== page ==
For the first time, the distribution of the ‘pepper’ compound rotundone has been mapped in a Shiraz vineyard. Results recently published in the Australian Journal of Grape and Wine Research highlighted a surprisingly wide concentration range of rotundone in grapes across the block. The study showed clearly the large spatial variability of the compound and that it is linked to differences in soil characteristics and topography. The topographical variation pointed towards temperature and/or solar radiation effects being involved, rather than vine vigour.

The rotundone level was measured in grape berry samples from 177 vines within a 6.1 ha block in the Grampians, a region known for producing wines of ‘peppery’ character. The results were mapped and overlaid with other map layers showing variation in soils, topography and vine vigour.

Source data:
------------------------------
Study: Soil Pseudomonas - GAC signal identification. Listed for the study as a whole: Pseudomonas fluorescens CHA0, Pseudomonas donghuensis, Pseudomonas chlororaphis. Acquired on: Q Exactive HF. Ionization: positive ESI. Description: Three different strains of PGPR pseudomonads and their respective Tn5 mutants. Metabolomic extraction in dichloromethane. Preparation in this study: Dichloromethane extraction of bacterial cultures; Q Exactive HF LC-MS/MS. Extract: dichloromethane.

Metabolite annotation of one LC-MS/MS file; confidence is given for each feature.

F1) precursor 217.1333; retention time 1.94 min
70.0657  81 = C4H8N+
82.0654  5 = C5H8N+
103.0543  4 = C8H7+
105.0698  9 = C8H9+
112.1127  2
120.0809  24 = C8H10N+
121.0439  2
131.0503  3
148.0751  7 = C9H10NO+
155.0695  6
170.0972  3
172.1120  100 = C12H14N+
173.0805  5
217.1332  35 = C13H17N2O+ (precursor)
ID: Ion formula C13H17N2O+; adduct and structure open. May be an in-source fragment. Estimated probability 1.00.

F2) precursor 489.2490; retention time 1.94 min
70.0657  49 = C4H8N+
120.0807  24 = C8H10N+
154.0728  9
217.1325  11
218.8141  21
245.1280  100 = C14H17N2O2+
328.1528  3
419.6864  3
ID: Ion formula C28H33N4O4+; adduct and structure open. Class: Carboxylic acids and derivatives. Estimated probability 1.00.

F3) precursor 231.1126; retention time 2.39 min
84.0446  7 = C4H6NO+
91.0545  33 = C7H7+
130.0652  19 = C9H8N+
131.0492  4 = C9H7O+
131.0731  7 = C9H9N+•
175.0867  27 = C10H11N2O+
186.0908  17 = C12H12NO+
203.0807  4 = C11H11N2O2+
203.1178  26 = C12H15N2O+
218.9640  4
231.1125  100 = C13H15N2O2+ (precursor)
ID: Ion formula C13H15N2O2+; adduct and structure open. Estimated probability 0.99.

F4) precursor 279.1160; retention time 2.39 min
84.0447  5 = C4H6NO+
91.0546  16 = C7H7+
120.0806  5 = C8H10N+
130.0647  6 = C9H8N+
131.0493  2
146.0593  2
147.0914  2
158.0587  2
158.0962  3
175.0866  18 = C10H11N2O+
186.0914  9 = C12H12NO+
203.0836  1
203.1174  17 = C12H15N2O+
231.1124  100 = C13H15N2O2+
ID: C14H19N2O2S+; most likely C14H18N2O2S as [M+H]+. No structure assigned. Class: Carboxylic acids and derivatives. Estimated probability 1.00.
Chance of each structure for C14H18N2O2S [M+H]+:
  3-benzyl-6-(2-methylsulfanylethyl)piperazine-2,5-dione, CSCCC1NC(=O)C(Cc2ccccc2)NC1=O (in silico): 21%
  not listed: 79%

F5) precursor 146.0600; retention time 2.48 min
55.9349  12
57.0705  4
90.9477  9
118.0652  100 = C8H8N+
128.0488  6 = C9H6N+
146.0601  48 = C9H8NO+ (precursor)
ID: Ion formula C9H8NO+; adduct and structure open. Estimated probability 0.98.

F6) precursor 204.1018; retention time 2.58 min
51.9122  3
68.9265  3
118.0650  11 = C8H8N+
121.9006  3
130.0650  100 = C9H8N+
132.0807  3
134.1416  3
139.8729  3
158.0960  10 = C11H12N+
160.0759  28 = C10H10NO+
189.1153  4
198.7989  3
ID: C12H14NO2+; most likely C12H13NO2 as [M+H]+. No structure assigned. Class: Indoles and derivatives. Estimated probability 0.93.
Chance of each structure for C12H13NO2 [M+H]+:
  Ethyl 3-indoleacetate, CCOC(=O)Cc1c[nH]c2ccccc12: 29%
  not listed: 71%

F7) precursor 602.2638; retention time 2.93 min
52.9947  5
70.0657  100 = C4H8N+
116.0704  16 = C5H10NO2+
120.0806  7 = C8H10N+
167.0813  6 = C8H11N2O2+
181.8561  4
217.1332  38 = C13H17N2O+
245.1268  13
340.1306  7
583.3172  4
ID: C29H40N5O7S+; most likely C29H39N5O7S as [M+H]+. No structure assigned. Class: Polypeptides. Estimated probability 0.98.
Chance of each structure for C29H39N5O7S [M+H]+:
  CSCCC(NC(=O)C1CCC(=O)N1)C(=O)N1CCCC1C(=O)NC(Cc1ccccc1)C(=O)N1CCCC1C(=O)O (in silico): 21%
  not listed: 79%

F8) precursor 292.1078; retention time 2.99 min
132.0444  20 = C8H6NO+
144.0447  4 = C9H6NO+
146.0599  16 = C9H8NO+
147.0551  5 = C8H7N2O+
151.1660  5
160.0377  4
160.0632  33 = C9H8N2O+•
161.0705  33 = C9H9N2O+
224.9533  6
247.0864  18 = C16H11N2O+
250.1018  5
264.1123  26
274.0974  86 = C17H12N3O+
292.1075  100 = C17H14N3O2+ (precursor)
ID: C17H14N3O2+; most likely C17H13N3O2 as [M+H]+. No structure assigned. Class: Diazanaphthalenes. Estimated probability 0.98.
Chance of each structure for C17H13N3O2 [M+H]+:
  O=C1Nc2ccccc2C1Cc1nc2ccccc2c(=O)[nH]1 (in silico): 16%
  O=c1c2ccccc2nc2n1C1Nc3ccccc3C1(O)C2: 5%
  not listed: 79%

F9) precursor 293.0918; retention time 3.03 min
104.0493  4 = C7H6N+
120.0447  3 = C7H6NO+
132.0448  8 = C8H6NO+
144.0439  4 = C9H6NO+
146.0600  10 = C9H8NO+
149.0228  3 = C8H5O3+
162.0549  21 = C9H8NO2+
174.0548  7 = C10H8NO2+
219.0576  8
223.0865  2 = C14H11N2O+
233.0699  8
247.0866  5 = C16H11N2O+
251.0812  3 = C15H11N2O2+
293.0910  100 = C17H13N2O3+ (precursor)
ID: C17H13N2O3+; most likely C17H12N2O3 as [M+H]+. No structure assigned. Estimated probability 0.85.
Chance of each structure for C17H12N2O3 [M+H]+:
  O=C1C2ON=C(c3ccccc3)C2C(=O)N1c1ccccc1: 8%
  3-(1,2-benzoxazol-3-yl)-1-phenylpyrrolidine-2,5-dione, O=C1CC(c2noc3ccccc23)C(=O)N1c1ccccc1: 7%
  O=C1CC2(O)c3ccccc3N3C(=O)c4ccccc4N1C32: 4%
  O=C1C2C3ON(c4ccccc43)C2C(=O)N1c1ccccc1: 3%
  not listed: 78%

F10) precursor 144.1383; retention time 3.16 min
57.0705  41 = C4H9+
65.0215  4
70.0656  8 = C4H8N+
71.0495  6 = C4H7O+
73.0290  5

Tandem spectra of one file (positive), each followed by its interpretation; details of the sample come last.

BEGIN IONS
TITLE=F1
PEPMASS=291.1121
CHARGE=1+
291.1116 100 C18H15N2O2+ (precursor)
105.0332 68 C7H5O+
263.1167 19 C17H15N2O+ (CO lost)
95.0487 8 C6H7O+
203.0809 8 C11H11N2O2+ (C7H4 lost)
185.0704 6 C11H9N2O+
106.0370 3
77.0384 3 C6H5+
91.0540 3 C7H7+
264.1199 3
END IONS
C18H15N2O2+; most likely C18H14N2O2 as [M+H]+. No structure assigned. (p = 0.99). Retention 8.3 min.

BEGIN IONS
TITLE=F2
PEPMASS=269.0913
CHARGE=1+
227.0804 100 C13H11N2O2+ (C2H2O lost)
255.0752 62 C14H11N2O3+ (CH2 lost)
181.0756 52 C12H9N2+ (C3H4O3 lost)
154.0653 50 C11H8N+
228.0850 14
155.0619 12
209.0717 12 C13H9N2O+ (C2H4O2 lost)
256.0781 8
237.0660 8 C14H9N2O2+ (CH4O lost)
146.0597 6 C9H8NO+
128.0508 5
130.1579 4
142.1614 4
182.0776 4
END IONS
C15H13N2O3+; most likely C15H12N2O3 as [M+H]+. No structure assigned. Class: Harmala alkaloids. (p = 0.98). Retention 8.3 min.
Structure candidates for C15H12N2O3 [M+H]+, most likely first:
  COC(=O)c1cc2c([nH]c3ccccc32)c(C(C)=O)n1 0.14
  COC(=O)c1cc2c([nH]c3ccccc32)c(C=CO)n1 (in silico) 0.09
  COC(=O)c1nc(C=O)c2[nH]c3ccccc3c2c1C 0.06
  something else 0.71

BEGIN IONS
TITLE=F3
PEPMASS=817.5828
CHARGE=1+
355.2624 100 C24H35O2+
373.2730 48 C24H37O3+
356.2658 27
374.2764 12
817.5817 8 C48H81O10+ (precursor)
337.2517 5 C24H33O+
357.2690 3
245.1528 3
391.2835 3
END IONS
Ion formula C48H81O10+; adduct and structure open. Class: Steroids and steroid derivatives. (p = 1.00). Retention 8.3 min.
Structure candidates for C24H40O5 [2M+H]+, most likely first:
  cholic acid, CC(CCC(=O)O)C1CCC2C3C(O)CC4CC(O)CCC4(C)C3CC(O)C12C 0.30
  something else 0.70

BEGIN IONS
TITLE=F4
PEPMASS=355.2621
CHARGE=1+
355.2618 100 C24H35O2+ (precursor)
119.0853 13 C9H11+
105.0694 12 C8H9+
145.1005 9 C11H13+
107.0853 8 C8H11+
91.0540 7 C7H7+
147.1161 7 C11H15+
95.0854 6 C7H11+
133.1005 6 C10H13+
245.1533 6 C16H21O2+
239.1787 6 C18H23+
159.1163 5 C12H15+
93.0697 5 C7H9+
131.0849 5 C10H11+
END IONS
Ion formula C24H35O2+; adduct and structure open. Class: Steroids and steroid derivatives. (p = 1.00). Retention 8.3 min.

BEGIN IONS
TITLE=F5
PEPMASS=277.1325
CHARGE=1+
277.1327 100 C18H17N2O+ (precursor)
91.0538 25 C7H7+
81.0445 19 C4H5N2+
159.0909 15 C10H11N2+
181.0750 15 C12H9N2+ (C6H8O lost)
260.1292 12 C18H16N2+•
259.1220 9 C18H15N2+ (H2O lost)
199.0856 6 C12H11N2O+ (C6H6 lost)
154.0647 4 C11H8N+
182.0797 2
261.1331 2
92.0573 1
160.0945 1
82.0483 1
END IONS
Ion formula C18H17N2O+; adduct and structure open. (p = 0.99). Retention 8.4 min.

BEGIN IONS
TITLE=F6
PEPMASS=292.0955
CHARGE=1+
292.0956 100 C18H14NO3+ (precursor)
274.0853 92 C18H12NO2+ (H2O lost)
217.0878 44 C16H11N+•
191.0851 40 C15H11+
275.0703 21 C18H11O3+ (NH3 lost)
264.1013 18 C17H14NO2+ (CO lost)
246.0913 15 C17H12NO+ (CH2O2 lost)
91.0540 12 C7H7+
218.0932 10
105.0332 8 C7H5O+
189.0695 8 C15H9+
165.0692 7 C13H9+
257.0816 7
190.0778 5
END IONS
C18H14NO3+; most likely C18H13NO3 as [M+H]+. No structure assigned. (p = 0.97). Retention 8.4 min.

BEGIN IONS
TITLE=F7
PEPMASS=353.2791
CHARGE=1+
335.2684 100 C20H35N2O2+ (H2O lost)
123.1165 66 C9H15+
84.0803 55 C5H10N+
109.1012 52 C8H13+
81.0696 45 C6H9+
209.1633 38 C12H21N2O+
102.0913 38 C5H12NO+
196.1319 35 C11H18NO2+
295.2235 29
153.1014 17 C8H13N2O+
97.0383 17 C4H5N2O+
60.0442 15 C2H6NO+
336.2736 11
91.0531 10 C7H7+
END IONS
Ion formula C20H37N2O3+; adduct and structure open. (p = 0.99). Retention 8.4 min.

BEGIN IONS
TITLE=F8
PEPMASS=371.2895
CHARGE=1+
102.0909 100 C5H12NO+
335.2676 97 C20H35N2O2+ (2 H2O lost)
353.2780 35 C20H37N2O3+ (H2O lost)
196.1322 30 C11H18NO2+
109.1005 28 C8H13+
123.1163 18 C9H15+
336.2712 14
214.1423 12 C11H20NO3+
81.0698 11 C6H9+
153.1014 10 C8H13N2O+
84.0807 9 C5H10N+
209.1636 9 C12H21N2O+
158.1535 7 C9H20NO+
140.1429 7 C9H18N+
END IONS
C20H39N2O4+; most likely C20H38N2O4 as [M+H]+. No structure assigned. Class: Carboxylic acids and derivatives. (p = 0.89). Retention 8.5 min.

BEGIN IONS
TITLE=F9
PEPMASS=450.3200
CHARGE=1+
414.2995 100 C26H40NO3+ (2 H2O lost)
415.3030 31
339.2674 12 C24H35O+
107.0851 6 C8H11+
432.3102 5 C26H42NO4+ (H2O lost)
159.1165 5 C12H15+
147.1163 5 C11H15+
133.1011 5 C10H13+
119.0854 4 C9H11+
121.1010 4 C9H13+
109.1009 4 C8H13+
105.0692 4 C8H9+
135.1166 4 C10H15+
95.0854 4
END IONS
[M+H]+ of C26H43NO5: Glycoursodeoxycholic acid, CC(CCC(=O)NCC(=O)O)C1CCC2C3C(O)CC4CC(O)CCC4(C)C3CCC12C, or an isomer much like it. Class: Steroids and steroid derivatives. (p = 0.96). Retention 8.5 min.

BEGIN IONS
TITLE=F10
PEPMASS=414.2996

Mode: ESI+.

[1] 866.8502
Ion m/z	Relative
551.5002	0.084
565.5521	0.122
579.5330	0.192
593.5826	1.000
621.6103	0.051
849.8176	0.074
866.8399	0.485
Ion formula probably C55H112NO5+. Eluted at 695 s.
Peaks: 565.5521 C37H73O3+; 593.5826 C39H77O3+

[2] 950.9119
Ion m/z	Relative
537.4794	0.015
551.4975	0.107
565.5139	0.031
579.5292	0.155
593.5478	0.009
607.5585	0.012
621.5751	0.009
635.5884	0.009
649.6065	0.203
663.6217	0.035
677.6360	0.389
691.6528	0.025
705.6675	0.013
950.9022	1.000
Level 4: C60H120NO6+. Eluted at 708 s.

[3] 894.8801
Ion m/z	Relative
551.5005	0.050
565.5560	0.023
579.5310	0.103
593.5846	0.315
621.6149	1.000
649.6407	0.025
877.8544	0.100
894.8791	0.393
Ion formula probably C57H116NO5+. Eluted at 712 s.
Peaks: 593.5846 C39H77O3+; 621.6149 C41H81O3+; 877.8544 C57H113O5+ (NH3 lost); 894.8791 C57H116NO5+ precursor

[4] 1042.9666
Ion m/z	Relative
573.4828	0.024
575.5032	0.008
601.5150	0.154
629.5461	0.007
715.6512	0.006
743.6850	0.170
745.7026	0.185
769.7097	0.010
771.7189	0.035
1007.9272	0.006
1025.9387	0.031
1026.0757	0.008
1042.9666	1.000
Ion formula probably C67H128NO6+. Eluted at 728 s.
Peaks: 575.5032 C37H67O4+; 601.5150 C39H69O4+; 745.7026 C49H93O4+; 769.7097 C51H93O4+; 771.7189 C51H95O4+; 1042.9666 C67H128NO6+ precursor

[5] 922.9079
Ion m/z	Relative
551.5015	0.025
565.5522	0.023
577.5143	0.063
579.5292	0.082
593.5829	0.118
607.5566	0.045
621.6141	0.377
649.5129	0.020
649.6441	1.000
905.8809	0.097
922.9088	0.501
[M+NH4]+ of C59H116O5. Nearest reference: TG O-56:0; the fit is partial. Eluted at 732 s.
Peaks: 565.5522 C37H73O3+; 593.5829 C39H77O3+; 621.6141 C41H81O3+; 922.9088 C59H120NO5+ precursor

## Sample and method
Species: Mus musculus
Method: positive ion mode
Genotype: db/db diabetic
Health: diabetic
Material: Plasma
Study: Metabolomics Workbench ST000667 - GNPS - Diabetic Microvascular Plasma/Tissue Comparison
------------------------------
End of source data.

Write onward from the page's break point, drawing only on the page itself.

This is believed to be the first study of within-vineyard spatial variability of a key grape-derived flavour compound. It highlights the potential opportunity to use selective harvesting or targeted viticultural manipulation as a means of influencing wine style – in this case the ‘pepperiness’ of Shiraz. The study was conducted with Dr Rob Bramley of CSIRO Ecosystem Sciences and the late Nathan Scarlett of Rathbone Wine Group.

Read the article published on Australian Journal of Grape and Wine Research :
Scarlett, N.J., Bramley, R.G.V., Siebert, T.E. “Within-vineyard variation in the ‘pepper’ compound rotundone is spatially structured and related to variation in the land underlying the vineyard” DOI: 10.1111/ajgw.12075: 9 p.; 2014.